RSA 2018 "You don't launch a cyber weapon, you share it."
This was a reminder issued to RSA Conference attendees, in San Francisco on Tuesday, by two security researchers, who warned that advanced malware strains, particularly those developed by government hackers, can be captured and repurposed by cash-strapped miscreants to build a controllable arsenal of software nasties.
Kenneth Geers, senior research scientist at Comodo Cybersecurity, and Kārlis Podiņš, a threat analyst with Latvia's CERT, also said governments should be more aware of how their own advanced malware is being lifted by other countries and potentially repackaged for attacks on them and their allies. Sorta like what happened with the NSA's stolen and leaked EternalBlue exploit and the WannaCry ransomware that wielded it.
"It's faster and easier than one might imagine to build an arsenal of cyber tools," explained Geers. "It is going to lead to complexities on the battlefield as tools get out and get repurposed."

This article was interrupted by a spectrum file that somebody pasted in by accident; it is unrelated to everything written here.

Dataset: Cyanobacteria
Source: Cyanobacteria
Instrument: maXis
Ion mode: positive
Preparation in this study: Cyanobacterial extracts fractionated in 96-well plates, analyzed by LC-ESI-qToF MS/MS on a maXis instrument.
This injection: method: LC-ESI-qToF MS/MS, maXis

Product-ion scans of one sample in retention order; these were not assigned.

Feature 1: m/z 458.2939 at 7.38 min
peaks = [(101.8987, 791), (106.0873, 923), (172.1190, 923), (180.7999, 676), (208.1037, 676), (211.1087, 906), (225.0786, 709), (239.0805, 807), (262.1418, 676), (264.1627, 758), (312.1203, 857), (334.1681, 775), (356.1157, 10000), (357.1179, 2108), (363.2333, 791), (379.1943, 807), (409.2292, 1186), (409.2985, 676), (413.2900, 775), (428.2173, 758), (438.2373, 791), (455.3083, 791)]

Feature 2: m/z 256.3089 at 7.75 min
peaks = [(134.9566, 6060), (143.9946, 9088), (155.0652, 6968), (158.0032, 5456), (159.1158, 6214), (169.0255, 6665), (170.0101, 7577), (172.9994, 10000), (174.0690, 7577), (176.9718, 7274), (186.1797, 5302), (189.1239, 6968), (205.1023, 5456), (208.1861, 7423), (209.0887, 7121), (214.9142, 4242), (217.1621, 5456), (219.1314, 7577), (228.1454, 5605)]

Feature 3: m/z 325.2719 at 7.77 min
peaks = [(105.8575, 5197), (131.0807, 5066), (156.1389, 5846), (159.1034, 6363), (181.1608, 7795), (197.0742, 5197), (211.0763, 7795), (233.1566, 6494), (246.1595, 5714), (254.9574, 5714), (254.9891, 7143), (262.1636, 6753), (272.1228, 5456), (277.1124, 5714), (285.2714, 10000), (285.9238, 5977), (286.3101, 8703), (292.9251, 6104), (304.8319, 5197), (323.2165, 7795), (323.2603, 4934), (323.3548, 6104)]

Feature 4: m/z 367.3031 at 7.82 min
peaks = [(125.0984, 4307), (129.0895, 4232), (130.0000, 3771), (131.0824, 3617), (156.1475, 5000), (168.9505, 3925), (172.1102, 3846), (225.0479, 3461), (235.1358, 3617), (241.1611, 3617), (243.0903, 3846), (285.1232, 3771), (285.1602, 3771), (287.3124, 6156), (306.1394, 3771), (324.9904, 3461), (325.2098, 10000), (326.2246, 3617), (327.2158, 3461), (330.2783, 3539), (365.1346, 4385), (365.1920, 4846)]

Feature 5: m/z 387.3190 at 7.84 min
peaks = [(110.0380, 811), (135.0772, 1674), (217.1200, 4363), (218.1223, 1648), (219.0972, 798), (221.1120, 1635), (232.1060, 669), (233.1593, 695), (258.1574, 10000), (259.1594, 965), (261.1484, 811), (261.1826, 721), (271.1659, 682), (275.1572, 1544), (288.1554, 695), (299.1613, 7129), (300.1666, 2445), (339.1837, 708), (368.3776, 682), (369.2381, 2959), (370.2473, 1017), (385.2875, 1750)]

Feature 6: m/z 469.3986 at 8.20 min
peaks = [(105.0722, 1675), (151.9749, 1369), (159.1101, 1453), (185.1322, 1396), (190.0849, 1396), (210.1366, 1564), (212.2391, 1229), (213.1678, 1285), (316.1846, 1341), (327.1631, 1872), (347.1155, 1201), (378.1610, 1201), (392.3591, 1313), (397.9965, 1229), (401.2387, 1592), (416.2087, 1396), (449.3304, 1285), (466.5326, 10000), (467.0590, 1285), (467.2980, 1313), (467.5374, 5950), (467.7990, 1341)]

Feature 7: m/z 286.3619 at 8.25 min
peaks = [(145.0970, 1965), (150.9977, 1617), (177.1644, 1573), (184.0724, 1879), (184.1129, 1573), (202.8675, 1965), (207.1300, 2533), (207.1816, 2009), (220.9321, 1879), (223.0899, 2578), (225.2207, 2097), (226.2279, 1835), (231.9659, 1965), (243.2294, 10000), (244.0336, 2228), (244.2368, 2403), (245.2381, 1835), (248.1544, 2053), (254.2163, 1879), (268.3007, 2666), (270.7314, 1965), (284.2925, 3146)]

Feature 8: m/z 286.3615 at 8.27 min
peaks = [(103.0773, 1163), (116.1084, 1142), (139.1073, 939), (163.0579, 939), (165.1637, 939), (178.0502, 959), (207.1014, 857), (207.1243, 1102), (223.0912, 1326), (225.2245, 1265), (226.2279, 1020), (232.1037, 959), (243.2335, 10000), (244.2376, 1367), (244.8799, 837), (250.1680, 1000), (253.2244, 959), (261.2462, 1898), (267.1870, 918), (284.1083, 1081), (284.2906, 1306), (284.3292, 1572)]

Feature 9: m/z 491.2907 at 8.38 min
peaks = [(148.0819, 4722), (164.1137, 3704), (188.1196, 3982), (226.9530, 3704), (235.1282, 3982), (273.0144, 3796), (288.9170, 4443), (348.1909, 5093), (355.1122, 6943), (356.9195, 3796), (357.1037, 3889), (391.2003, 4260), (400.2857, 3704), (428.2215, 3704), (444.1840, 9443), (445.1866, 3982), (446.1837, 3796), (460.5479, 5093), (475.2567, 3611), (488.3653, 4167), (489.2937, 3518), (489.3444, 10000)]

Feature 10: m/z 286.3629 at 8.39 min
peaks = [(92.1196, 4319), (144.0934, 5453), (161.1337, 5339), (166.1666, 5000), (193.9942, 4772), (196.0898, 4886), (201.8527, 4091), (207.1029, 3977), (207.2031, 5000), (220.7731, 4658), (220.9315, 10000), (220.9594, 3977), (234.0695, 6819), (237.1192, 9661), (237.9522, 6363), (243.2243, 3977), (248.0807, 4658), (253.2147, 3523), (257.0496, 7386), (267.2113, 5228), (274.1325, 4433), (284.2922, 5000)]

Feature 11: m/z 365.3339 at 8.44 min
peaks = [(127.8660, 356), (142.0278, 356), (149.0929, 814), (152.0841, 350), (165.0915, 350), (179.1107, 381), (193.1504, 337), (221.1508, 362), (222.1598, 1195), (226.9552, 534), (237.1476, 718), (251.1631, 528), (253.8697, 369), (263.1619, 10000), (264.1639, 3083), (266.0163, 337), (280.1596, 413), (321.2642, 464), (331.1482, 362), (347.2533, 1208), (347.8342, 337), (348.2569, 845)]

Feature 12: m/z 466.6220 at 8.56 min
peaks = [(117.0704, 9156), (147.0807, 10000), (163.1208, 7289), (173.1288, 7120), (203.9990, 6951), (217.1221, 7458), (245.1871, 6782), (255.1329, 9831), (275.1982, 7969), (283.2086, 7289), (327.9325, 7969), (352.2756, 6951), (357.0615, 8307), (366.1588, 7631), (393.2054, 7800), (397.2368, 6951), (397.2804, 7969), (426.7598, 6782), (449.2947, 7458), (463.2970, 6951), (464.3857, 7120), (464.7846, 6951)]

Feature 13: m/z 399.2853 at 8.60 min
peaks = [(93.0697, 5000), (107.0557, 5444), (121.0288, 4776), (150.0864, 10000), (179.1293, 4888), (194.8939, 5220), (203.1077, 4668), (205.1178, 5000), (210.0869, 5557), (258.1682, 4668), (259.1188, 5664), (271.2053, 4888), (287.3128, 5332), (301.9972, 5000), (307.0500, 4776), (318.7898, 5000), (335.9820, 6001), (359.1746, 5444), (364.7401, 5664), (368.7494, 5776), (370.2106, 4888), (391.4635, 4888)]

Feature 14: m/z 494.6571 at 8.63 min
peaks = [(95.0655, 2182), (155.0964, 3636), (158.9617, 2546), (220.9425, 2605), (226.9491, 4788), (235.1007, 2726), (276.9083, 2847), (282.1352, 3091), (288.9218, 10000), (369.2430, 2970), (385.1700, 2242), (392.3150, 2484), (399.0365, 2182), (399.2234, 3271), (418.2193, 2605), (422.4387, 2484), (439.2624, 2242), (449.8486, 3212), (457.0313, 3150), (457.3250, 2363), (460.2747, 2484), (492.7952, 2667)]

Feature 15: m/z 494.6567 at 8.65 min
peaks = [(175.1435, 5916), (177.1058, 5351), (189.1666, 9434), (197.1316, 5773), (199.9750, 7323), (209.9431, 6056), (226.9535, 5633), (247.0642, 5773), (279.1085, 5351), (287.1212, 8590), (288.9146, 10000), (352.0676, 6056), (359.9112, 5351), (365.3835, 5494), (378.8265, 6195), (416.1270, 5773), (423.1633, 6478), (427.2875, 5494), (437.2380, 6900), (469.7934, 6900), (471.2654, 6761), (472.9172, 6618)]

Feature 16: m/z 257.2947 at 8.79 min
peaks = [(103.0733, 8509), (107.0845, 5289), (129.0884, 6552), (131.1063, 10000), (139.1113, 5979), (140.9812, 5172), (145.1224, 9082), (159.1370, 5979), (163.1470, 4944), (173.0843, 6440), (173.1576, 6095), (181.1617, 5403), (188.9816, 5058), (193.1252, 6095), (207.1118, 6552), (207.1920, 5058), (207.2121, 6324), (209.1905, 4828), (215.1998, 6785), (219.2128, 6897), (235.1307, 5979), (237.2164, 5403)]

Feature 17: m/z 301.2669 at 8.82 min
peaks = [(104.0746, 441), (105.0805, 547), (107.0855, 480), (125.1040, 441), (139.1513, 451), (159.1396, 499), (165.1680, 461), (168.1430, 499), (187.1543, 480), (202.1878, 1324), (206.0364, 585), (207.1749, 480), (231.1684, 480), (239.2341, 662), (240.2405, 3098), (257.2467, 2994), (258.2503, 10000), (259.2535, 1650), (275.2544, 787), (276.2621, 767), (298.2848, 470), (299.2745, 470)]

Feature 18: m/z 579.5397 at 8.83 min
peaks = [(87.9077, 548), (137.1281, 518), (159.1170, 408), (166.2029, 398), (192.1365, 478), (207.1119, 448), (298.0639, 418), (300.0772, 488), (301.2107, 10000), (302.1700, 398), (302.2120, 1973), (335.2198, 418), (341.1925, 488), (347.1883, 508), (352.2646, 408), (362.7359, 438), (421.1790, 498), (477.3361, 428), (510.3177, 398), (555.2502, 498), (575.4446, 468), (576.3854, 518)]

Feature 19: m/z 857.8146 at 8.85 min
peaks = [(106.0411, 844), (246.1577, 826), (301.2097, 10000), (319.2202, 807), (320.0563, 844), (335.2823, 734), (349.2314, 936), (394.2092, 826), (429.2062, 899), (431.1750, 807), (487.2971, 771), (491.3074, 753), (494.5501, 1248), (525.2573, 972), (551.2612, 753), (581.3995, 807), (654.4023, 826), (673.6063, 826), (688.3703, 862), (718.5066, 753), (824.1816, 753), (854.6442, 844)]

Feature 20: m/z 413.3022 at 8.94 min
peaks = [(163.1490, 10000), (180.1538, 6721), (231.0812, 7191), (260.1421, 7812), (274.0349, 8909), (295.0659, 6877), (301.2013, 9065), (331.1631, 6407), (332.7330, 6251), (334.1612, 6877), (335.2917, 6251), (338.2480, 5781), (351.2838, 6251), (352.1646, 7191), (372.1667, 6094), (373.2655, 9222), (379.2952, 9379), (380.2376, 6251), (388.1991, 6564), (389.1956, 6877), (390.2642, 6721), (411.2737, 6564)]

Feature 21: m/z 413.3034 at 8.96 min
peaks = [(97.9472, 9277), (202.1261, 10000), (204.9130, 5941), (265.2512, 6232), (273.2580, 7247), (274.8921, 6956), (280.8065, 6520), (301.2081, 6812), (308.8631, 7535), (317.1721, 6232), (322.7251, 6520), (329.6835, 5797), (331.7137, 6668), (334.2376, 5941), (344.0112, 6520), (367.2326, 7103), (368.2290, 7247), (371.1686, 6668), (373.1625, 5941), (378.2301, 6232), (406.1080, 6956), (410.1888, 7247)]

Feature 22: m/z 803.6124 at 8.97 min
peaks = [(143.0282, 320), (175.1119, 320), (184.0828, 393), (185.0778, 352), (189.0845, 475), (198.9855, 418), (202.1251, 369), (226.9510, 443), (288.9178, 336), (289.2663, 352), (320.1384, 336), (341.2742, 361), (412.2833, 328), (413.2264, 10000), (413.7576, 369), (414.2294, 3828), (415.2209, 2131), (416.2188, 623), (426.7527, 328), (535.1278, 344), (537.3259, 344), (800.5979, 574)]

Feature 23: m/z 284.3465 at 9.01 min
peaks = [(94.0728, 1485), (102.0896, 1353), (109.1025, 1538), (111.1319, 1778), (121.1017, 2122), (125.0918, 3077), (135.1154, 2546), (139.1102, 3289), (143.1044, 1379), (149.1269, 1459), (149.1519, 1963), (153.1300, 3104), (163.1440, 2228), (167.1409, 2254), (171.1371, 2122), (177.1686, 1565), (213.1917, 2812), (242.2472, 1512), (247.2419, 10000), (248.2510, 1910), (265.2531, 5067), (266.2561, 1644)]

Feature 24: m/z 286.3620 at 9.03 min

Podiņš explained how a savvy government agency under attack by malware could, in a matter of hours, modify portions of the malicious code to download different payloads and use new command-and-control servers, then redeploy the cyber-weapon for their own use.
This is especially tempting if the malware exploits a zero-day vulnerability – a bug for which no patch or mitigation exists – that the victim was unaware of; now the target agency or organization can work out the exploited flaw, and use it to infiltrate others.
This, the pair contend, should give nations pause when looking to deploy an advanced malware package against a hostile nation or terrorist group, least it be repackaged with a more destructive payload – such as a disk wiper as opposed to stealthy spyware – and used to create havoc.
"It is a matter of awareness up front on both sides," explained Geers.
"If you have an offensive team you have to be aware that someone might steal your tools, so you have to be more judicious in your operation." ®